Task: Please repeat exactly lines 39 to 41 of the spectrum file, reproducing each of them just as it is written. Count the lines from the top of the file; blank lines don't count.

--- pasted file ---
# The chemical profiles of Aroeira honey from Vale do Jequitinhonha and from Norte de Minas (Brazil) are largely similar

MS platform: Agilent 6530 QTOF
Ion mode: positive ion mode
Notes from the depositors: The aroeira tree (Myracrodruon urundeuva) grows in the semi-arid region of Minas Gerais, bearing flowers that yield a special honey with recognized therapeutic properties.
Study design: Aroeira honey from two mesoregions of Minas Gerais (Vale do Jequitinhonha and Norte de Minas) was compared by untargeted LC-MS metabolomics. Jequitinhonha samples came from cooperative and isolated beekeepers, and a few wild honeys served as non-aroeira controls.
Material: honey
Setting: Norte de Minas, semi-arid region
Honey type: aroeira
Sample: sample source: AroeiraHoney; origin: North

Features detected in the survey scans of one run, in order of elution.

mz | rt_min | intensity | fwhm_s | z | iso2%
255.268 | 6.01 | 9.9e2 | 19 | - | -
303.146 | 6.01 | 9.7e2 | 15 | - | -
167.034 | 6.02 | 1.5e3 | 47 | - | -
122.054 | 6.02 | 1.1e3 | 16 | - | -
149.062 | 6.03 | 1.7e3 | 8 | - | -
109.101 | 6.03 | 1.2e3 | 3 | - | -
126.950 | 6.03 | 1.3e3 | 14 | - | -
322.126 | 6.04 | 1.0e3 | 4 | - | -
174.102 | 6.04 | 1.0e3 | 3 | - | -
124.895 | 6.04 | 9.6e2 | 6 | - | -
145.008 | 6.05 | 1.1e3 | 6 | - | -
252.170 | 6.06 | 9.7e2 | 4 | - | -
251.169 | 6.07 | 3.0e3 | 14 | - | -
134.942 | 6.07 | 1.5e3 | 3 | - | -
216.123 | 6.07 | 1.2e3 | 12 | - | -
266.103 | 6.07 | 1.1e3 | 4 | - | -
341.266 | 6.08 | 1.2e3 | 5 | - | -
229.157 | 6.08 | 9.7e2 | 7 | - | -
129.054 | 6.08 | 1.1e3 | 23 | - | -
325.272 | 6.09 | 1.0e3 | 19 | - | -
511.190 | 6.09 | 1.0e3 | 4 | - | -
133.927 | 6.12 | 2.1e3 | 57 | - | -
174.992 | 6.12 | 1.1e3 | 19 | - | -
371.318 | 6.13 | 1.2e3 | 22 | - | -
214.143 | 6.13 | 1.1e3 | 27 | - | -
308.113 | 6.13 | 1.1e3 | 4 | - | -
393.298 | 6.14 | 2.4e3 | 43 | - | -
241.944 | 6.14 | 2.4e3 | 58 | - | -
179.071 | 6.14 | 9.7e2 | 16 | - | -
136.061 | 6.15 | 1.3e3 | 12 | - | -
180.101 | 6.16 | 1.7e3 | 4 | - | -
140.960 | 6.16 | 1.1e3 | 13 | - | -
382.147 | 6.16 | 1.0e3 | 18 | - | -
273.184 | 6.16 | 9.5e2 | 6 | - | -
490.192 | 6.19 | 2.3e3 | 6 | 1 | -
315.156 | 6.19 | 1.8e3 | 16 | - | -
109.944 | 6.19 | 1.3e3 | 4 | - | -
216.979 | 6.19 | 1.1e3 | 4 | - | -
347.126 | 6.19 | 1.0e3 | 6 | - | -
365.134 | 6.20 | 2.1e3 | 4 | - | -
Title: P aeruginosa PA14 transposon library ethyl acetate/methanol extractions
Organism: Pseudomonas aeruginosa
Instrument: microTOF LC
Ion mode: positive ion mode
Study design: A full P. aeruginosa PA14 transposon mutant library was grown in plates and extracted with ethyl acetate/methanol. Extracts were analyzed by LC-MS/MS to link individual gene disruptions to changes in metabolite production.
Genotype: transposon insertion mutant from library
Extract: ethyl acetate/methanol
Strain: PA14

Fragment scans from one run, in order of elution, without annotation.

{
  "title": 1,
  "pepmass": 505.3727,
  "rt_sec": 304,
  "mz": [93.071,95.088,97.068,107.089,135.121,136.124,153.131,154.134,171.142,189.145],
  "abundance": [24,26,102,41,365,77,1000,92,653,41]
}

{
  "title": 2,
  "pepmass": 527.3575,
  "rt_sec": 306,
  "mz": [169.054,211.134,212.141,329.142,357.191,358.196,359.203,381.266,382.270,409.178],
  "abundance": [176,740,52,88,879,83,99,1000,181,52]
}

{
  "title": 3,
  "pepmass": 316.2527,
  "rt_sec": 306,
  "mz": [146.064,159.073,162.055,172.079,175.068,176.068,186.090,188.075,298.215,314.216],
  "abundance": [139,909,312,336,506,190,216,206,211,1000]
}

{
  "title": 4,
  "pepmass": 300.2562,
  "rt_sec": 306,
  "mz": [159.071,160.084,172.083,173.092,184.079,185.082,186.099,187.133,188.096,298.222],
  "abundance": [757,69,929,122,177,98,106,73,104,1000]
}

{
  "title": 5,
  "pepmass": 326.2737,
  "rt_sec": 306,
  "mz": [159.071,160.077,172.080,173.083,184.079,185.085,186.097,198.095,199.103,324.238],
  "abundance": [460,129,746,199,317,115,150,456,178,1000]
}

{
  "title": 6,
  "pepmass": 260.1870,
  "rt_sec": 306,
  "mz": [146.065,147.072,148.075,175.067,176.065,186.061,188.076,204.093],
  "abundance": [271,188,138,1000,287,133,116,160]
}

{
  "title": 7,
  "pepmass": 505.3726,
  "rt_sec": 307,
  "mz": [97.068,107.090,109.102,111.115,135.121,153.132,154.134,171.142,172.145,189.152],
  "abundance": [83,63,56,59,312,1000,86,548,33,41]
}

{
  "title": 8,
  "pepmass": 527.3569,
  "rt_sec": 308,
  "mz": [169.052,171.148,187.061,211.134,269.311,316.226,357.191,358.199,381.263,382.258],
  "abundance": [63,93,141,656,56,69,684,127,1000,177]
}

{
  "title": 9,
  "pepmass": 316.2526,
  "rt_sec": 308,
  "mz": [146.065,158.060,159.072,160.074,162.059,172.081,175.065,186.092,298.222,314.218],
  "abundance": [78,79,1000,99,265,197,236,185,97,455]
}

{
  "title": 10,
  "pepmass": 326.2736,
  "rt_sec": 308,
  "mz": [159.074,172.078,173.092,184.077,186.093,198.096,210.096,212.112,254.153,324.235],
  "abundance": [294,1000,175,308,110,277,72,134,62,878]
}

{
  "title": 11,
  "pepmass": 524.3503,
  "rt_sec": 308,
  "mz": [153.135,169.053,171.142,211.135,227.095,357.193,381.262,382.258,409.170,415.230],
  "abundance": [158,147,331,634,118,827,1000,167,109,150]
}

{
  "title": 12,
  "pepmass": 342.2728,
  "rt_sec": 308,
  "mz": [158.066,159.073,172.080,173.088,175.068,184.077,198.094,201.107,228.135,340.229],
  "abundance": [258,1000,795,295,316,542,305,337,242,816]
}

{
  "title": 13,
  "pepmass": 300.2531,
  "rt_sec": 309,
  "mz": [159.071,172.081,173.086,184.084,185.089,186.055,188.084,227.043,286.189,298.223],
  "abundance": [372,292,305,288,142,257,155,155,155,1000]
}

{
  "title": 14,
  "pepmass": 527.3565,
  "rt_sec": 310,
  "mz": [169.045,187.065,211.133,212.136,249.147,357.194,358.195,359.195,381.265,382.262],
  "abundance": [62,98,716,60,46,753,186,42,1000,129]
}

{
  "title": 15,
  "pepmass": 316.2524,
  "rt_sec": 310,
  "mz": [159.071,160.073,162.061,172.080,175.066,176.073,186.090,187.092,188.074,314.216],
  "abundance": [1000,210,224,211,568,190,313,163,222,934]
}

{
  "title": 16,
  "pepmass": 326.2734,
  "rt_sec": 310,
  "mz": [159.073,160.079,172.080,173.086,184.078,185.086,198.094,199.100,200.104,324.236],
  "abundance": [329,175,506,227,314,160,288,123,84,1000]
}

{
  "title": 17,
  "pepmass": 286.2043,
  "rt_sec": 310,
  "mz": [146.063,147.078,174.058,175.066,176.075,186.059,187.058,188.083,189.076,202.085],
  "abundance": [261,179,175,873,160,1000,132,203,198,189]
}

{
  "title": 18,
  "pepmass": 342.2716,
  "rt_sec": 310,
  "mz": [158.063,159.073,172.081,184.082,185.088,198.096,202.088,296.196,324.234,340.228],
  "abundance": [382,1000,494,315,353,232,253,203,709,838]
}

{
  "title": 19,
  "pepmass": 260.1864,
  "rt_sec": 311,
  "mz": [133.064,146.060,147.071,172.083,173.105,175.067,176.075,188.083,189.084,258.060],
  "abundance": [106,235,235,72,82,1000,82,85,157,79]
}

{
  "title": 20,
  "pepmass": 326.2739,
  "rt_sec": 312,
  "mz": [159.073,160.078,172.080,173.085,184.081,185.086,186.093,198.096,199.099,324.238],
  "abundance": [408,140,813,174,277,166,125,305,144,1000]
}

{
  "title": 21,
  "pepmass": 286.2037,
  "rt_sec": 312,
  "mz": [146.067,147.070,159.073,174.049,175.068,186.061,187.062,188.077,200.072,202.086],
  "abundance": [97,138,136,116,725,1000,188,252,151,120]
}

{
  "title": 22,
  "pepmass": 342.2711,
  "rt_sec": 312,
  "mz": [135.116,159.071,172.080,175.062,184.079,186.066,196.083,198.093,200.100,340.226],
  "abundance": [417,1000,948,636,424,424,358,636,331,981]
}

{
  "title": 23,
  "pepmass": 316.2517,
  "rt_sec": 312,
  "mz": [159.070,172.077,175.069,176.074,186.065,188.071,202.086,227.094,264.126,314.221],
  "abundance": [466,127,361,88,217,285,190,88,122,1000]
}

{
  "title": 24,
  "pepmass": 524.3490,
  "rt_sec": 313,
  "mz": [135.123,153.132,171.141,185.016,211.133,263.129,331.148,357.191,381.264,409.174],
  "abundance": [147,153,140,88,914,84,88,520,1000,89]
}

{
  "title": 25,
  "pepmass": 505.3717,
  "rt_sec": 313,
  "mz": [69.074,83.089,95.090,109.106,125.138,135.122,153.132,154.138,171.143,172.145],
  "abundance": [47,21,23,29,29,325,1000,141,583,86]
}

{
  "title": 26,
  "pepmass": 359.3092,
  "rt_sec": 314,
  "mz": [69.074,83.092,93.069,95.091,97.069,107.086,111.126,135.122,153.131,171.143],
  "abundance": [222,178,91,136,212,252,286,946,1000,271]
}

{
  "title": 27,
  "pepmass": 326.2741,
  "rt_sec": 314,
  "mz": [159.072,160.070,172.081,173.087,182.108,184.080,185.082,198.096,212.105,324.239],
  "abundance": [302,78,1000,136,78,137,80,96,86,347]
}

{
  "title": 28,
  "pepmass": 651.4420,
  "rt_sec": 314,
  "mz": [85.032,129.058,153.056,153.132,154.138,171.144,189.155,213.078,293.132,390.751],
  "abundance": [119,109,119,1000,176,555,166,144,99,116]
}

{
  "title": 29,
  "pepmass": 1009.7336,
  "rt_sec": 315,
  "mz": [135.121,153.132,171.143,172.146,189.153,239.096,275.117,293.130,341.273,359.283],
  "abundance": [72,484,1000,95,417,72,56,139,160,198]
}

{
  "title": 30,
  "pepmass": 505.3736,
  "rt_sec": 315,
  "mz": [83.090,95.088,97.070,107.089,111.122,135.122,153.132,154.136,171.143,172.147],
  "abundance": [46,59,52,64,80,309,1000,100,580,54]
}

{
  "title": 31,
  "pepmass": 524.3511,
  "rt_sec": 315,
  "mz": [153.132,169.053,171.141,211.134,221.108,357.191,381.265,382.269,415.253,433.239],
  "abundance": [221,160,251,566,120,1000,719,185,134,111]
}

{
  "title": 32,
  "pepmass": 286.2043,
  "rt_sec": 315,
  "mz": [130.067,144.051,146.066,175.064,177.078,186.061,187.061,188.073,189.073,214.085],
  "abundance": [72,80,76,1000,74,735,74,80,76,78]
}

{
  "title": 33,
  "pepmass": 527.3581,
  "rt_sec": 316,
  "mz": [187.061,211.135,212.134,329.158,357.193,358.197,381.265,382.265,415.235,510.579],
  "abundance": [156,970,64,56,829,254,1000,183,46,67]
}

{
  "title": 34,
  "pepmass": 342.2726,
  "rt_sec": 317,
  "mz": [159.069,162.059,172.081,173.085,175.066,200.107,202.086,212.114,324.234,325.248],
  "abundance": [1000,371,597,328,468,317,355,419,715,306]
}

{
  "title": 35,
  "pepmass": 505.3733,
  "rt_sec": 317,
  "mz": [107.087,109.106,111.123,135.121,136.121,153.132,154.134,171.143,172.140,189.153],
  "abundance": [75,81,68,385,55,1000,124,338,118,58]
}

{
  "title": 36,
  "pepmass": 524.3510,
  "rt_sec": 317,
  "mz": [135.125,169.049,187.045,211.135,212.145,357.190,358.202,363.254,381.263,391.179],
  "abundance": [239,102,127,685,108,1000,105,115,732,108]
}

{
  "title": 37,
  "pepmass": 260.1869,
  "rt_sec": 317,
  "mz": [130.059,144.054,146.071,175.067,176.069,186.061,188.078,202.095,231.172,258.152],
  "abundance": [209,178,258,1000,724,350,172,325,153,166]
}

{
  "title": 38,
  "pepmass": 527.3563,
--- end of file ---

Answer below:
241.944 | 6.14 | 2.4e3 | 58 | - | -
179.071 | 6.14 | 9.7e2 | 16 | - | -
136.061 | 6.15 | 1.3e3 | 12 | - | -